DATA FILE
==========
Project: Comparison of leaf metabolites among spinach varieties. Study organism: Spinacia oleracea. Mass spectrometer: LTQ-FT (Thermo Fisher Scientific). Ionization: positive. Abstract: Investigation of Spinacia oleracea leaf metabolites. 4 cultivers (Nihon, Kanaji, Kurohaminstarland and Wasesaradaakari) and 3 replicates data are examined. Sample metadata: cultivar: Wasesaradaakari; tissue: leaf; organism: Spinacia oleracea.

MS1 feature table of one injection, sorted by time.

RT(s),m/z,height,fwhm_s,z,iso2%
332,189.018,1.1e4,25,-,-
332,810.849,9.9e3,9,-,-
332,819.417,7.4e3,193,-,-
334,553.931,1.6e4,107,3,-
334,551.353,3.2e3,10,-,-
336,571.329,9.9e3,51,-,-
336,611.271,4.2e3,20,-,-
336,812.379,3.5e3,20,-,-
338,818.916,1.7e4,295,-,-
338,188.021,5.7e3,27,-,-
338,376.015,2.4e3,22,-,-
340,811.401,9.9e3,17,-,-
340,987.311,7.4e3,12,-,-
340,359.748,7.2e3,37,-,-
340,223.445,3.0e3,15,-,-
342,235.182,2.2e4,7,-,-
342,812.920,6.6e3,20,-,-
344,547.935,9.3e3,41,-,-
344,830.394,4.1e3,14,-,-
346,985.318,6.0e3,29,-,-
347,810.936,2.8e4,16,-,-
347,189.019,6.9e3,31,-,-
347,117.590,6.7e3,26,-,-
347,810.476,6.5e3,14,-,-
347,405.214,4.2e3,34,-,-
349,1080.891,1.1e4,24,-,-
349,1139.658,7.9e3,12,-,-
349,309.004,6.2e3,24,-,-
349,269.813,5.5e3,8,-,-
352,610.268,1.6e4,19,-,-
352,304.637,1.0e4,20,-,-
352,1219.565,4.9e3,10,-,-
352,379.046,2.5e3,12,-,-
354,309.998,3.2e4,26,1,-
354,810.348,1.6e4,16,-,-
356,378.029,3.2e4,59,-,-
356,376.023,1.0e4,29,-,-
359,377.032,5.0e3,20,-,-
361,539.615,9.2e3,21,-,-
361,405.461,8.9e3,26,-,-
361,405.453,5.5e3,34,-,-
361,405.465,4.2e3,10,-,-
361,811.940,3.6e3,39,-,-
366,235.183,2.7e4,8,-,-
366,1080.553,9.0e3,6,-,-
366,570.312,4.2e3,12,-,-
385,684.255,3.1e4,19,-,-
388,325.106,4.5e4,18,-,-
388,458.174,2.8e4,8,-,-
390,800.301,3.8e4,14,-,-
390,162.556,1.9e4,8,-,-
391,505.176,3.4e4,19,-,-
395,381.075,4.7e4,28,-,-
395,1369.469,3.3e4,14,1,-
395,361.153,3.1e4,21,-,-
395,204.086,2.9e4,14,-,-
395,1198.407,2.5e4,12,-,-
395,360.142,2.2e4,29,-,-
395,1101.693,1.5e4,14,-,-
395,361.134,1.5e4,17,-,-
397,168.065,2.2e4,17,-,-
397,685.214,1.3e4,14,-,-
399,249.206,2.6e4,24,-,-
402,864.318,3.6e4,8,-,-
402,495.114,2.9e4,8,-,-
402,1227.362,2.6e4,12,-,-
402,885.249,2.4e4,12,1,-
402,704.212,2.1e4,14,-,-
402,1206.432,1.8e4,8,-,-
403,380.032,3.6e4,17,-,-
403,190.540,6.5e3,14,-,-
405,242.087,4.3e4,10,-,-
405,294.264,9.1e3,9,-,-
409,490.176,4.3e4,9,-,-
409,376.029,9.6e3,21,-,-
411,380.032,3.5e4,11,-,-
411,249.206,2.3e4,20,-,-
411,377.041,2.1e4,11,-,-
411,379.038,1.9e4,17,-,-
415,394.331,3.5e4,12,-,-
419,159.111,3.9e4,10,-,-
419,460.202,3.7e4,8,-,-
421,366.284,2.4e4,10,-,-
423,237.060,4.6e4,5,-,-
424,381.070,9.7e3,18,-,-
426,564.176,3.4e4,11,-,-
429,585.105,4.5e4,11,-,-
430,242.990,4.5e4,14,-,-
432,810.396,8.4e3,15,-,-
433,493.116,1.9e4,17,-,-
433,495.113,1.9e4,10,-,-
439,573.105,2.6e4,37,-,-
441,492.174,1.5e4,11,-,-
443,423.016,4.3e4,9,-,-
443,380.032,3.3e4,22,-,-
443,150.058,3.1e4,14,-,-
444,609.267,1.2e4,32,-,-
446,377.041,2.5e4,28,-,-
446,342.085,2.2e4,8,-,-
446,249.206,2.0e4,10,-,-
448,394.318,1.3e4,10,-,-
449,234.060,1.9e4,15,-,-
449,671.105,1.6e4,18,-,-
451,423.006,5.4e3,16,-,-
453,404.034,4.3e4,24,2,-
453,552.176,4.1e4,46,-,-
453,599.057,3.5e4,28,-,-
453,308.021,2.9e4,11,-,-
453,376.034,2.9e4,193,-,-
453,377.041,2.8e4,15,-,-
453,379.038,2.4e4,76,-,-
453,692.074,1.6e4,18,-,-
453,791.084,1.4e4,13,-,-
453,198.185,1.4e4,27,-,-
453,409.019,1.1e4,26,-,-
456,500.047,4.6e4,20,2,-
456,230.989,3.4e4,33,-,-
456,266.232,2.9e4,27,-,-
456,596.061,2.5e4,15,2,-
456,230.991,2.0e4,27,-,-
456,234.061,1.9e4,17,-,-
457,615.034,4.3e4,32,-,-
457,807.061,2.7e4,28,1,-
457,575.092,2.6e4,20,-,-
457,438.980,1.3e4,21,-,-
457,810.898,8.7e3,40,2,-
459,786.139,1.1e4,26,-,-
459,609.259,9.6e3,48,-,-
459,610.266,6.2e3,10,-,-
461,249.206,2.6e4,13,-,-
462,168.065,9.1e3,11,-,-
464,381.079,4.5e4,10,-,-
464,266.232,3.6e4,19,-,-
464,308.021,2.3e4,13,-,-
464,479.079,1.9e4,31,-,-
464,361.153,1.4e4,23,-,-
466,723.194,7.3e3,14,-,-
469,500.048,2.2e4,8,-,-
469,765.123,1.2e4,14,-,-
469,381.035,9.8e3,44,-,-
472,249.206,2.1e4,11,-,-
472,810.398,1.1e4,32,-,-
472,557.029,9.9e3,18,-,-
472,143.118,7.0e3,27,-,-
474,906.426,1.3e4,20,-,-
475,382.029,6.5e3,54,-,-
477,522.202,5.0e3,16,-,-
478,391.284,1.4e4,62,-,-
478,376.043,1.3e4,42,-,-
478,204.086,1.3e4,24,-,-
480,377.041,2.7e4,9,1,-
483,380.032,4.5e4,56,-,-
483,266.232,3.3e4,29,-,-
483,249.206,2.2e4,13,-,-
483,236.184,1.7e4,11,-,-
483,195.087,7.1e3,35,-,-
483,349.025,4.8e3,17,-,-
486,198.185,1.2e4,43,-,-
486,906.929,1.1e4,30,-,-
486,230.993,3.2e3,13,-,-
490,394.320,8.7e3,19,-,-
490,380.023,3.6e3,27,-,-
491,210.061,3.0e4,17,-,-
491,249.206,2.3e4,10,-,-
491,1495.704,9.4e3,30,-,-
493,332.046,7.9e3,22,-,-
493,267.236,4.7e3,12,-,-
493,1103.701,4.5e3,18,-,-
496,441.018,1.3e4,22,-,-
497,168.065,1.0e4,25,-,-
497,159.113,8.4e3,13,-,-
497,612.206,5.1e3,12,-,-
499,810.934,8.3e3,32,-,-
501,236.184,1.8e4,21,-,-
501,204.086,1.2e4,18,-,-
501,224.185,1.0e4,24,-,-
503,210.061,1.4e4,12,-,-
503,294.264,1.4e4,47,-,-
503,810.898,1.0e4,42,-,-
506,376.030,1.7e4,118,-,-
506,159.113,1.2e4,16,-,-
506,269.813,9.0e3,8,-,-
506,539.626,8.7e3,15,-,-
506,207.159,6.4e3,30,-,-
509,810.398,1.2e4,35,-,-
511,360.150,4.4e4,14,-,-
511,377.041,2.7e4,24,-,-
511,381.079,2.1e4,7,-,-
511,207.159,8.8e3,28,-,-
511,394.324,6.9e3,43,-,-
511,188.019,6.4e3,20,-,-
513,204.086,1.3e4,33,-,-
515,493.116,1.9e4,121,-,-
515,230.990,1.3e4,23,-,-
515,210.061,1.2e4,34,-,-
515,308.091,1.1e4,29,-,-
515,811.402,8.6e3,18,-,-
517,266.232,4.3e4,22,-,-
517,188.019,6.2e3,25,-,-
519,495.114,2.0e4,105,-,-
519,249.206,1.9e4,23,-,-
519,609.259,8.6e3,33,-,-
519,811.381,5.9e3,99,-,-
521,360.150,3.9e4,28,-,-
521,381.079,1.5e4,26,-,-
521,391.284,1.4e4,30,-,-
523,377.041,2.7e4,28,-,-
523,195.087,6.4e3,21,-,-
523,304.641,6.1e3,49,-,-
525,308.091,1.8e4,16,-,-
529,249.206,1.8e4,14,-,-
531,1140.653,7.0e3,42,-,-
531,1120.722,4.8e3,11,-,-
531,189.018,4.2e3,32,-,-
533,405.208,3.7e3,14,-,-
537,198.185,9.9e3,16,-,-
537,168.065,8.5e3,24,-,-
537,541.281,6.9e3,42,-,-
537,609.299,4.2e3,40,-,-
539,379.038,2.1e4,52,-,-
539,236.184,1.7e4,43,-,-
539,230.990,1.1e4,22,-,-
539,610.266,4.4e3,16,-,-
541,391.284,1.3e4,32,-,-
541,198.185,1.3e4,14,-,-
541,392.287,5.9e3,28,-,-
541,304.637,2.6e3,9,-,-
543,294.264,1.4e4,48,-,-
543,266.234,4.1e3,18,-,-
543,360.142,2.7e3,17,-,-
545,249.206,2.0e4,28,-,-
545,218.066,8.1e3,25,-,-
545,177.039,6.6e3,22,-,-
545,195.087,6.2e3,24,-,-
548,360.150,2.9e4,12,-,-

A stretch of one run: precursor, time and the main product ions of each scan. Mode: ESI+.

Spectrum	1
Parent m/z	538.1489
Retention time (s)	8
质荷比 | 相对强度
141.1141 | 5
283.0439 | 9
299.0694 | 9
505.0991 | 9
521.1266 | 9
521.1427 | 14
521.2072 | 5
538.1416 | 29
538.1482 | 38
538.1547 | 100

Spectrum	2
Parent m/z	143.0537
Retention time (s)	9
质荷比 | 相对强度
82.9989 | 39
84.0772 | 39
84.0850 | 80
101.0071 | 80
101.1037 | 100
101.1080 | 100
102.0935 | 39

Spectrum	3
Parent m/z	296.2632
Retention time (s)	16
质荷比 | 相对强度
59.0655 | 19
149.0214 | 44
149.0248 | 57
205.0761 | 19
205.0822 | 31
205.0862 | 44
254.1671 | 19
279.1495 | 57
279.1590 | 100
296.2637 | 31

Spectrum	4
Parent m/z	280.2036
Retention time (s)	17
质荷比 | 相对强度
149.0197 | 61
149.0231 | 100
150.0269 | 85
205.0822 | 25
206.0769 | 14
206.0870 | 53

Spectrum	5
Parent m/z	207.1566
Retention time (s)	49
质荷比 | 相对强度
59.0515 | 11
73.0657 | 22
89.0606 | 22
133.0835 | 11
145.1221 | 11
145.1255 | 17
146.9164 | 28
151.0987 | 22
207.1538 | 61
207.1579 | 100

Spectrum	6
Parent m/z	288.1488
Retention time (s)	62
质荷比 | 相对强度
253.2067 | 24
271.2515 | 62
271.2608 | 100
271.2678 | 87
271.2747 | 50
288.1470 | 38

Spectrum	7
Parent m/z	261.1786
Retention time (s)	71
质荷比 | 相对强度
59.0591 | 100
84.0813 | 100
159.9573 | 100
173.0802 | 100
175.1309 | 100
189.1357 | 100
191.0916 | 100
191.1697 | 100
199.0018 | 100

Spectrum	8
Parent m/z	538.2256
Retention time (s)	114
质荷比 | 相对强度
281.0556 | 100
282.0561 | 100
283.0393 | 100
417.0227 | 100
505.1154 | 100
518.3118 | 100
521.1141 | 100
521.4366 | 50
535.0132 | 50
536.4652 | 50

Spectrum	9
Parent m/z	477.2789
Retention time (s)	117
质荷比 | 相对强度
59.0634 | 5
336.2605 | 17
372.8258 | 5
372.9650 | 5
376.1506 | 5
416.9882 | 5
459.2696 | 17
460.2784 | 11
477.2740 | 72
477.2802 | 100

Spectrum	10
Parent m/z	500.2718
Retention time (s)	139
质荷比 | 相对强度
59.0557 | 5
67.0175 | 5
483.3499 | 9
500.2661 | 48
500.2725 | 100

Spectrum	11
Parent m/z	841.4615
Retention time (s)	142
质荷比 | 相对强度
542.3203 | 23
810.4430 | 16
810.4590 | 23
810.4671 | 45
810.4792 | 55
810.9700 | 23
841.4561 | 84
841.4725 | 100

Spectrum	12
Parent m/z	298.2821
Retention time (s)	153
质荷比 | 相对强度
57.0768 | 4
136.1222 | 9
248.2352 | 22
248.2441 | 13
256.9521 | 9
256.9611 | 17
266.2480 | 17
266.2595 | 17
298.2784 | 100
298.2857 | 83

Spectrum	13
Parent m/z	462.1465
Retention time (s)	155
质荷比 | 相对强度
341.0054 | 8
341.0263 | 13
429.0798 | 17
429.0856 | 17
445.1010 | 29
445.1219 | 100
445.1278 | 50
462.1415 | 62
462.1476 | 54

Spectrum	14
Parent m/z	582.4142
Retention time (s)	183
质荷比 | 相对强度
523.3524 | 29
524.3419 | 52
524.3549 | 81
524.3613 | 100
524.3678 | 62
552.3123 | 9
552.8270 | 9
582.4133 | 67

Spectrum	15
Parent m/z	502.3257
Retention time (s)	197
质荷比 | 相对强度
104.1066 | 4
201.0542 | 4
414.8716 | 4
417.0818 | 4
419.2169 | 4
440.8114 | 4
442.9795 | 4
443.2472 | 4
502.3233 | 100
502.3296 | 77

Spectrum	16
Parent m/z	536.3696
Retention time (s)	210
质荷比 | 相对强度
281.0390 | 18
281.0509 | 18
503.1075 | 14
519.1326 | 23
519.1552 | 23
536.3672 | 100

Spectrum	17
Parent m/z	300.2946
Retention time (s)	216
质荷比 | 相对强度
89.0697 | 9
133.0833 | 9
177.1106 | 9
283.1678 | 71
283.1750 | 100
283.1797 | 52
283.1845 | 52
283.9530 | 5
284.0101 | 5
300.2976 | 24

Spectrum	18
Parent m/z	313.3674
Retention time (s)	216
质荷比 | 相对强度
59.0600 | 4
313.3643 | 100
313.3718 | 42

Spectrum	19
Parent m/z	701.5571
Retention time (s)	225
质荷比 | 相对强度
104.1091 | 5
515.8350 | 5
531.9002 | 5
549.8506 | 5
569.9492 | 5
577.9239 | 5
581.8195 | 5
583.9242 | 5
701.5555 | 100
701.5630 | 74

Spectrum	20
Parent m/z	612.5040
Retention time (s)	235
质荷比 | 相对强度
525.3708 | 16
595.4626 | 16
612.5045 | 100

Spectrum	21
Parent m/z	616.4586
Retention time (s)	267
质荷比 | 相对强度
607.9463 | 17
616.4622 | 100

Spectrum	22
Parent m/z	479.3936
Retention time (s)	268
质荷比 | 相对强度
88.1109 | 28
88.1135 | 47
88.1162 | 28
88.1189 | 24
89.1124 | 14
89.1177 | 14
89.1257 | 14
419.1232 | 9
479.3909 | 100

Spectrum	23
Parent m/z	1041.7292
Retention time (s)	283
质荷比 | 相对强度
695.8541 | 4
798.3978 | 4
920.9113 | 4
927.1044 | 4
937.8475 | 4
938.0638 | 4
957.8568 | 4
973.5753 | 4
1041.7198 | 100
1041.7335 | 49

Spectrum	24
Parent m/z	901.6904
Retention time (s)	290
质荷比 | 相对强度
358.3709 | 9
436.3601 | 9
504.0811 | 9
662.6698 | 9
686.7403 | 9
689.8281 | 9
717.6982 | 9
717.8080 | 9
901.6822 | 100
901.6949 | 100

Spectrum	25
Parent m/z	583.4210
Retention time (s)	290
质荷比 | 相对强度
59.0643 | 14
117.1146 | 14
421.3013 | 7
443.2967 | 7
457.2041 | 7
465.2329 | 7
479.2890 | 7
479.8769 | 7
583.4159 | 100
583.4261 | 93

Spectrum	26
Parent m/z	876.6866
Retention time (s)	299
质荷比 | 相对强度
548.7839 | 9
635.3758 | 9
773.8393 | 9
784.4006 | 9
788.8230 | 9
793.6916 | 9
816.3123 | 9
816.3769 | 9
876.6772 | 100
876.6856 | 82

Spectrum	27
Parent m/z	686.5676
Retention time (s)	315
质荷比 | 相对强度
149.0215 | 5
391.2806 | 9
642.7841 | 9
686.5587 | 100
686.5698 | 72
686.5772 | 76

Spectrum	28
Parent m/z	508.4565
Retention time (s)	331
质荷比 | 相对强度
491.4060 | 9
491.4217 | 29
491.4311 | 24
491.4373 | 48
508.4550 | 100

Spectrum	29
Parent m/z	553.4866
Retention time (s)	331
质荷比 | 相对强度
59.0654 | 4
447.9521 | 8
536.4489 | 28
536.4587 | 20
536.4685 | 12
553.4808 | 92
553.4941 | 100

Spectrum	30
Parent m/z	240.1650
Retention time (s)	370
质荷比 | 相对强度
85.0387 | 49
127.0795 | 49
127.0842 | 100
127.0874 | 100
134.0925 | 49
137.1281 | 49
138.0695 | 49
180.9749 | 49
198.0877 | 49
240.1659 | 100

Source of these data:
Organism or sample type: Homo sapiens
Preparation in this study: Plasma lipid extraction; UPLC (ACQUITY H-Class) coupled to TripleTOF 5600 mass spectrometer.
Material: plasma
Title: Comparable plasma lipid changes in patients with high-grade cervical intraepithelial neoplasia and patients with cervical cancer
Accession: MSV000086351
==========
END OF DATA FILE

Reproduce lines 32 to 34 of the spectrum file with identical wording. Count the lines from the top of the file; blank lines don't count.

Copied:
349,269.813,5.5e3,8,-,-
352,610.268,1.6e4,19,-,-
352,304.637,1.0e4,20,-,-